Goldman bosses charged in Malaysia

12 August 2019

Malaysia filed criminal charges against Richard Gnobbe, a top executive at Goldman Sachs and 16 other former and current Goldman Sachs bankers. The charges escalate the legal challenges for Goldman, which has come under scrutiny for its role in a multibillion-dollar international fraud scandal that led to the ouster of Najib Razak as Malaysia’s prime minister.

Attorney General Tommy Thomas said custodial sentences and criminal fines would be sought against those charged. Goldman helped raise $6.5bn (£5.4bn) through bond offerings for 1MDB. The bank said it would “vigorously” defend the charges.

Mr Thomas said in a statement: “Custodial sentences and criminal fines will be sought against the accused.”

He said this was because of the “severity of the scheme to defraud and fraudulent misappropriation of billions in bond proceeds, the lengthy period over which the offences were planned and executed, the number of Goldman Sachs subsidiaries, officers and employers involved and the relative value of the fees and commissions paid to Goldman Sachs for their multiple roles played in arranging, structuring, underwriting and selling the three bonds”. If convicted, those charged could face prison sentences of up to 10 years and fines of at least one million ringgit (£200,000).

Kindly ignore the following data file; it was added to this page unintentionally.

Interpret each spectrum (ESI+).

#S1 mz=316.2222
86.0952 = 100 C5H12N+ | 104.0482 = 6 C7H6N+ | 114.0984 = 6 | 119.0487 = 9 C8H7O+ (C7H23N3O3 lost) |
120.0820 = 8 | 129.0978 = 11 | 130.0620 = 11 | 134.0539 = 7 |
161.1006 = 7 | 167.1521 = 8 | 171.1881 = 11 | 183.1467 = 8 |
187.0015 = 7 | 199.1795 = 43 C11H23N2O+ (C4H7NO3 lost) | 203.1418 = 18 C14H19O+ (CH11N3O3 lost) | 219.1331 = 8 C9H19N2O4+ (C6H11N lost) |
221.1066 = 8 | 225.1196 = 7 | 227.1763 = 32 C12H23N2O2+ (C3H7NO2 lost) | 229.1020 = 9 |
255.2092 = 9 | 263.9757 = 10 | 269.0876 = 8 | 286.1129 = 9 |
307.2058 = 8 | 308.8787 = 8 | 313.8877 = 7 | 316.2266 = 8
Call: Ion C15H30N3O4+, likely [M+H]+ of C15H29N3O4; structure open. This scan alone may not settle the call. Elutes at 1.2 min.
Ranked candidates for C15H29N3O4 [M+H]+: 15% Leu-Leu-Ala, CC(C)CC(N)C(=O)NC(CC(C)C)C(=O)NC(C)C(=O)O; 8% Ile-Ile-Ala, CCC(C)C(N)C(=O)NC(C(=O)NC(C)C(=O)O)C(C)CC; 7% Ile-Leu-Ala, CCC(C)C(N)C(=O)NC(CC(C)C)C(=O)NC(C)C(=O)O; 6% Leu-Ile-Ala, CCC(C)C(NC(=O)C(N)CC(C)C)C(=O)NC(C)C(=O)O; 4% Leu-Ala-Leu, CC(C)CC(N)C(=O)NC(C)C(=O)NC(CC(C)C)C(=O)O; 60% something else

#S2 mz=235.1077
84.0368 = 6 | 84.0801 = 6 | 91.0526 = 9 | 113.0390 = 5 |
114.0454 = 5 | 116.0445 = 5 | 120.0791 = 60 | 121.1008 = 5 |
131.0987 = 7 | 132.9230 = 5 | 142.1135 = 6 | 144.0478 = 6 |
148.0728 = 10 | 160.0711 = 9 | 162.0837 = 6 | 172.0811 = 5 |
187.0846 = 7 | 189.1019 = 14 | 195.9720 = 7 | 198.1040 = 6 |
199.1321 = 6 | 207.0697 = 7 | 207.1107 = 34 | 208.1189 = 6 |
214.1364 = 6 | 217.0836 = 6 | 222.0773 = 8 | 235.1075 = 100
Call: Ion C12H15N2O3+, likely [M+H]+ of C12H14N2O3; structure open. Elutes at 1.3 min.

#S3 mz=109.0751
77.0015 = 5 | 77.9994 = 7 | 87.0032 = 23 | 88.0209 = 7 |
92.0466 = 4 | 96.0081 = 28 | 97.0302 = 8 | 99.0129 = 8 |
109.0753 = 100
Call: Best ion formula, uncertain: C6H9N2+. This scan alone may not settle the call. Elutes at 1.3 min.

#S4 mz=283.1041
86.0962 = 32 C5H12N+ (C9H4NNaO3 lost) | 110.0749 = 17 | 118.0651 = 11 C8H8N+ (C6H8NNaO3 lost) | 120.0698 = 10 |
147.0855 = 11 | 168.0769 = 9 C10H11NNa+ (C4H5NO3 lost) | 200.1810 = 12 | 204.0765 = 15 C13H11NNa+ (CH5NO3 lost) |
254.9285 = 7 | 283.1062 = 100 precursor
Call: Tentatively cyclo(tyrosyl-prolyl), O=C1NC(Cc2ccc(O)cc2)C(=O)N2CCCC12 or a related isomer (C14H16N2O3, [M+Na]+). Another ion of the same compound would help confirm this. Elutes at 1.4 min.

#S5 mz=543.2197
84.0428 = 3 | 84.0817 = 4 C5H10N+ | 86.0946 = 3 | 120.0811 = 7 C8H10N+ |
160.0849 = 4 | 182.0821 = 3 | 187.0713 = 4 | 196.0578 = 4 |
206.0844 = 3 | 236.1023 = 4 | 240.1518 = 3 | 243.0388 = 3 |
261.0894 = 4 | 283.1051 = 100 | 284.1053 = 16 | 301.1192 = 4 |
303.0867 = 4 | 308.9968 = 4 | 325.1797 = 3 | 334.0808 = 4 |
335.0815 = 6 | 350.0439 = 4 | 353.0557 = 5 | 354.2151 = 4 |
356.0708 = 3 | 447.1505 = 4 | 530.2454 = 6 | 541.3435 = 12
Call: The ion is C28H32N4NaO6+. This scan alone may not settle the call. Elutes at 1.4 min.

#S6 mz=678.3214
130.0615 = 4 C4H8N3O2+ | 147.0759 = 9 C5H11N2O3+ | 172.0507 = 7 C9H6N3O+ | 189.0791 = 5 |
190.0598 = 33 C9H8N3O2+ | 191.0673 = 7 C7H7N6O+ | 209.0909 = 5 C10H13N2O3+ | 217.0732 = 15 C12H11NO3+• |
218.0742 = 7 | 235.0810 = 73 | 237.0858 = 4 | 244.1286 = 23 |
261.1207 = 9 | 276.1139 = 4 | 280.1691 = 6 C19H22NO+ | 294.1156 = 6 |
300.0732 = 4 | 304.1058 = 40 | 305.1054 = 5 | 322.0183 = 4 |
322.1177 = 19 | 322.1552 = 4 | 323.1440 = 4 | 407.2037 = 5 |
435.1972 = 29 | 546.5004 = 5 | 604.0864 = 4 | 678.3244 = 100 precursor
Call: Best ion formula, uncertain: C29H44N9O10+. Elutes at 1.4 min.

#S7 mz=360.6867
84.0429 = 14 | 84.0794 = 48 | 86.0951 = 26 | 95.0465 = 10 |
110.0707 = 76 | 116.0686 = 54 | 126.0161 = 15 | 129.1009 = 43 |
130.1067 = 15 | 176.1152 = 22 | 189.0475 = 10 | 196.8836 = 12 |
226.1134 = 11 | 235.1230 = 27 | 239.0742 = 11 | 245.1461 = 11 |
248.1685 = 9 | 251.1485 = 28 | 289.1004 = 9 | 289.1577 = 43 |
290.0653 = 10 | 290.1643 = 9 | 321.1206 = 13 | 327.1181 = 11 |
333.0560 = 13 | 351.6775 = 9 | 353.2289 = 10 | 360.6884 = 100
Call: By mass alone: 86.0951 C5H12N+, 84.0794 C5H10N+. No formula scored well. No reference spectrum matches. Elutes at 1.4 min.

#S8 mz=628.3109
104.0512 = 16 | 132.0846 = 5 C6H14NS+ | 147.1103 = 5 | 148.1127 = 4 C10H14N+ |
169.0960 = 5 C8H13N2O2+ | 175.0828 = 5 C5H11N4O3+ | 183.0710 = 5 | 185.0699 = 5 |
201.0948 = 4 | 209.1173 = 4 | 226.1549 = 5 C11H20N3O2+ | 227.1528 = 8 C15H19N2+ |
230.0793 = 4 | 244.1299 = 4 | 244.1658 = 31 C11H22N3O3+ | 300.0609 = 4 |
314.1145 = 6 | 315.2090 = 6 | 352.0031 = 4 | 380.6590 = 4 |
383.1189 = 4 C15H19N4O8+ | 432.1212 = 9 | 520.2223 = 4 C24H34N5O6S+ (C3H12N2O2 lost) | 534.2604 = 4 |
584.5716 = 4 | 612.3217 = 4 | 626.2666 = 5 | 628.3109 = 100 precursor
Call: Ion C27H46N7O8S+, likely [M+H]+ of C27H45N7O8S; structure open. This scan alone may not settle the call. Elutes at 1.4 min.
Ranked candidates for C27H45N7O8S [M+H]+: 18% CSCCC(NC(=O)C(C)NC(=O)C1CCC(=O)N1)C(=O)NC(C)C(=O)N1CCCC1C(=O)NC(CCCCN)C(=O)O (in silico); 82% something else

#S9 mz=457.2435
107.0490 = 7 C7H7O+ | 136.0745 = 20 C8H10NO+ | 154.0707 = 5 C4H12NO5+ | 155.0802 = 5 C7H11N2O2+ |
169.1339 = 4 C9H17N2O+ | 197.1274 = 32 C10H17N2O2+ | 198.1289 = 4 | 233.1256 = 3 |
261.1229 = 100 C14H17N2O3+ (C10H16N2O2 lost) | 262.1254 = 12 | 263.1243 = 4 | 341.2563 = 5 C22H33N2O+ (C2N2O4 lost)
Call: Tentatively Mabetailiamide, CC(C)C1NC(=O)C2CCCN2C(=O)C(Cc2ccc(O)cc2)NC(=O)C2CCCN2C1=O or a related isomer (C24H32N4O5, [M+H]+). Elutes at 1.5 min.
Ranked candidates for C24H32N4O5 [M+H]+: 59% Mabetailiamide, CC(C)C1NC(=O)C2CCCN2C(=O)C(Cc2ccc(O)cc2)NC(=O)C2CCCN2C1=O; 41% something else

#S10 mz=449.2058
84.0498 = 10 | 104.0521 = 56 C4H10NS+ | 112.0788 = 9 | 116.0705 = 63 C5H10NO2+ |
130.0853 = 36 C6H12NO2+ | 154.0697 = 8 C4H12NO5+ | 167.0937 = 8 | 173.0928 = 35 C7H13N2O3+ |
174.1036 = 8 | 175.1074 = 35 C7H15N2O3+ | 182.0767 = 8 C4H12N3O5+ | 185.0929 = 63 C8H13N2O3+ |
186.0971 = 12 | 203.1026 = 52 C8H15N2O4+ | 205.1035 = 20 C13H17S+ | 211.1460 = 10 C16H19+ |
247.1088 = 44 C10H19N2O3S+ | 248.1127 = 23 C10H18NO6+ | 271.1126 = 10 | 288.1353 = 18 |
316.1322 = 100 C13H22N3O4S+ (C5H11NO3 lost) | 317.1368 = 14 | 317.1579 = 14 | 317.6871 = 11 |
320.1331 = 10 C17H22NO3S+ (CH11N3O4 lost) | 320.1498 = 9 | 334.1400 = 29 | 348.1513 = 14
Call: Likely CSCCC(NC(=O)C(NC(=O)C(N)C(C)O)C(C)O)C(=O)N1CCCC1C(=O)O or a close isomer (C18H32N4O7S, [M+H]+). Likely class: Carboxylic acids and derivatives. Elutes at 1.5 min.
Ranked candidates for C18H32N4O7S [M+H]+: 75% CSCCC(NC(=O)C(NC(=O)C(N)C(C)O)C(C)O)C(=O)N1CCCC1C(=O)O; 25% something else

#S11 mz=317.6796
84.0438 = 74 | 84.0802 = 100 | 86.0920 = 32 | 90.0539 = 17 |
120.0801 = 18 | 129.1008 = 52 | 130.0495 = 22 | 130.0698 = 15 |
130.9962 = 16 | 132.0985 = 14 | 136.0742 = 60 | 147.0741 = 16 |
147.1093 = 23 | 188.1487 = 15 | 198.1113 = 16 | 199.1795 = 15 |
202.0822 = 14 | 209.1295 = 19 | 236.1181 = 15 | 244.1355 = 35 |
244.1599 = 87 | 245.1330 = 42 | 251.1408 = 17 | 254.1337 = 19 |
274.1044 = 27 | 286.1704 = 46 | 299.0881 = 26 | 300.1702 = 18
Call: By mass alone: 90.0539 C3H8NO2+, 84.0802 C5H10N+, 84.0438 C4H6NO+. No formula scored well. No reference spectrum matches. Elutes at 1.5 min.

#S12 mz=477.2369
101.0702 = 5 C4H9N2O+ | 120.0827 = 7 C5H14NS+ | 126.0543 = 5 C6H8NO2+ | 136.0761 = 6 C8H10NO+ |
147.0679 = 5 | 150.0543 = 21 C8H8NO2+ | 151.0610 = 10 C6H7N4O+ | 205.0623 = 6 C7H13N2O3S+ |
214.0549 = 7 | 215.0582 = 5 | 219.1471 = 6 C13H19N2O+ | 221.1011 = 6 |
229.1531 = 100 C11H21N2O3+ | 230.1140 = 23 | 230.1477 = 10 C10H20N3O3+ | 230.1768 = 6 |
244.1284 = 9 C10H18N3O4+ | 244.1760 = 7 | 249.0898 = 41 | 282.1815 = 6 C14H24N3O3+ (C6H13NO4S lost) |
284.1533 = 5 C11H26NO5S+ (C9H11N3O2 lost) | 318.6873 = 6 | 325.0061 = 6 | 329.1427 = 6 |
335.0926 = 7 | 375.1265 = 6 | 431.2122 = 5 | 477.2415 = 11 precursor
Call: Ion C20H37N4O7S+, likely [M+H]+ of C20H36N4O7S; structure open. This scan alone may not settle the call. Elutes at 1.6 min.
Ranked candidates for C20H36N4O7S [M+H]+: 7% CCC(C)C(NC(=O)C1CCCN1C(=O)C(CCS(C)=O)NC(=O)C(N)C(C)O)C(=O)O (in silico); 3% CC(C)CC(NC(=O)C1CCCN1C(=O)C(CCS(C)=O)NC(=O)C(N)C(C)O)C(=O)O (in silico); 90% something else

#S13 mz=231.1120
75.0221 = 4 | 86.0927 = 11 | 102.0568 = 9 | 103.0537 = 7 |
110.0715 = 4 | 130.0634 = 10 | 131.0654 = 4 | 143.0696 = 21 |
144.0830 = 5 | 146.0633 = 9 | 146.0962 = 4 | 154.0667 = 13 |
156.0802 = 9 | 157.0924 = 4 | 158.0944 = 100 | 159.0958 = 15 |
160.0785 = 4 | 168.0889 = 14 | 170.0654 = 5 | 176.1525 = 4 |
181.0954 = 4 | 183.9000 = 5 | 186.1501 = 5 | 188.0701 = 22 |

In December last year, Malaysia filed criminal charges against Goldman Sachs and two former employees in connection with the corruption and money-laundering investigation at the fund, which is being investigated in at least six countries. 1 MDB: Malaysia charges Goldman Sachs and two bankers; 1 MDB: Malaysia’s global corruption scandal and 1 MDB scandal: The playboys, PMs and partygoers

Misdirected, according the the spokesperson

“We believe the charges announced, along with those against three Goldman Sachs entities announced in December last year, are misdirected and will be vigorously defended,” a spokesperson for Goldman said.

Among the other individuals named by Malaysia’s attorney general are Michael Sherwood, a former co-head of Goldman’s European operations, and Michael Evans, a former partner who is now president of Chinese e-commerce company Alibaba. The charges related to what is being seen as one of the world’s biggest financial scandals.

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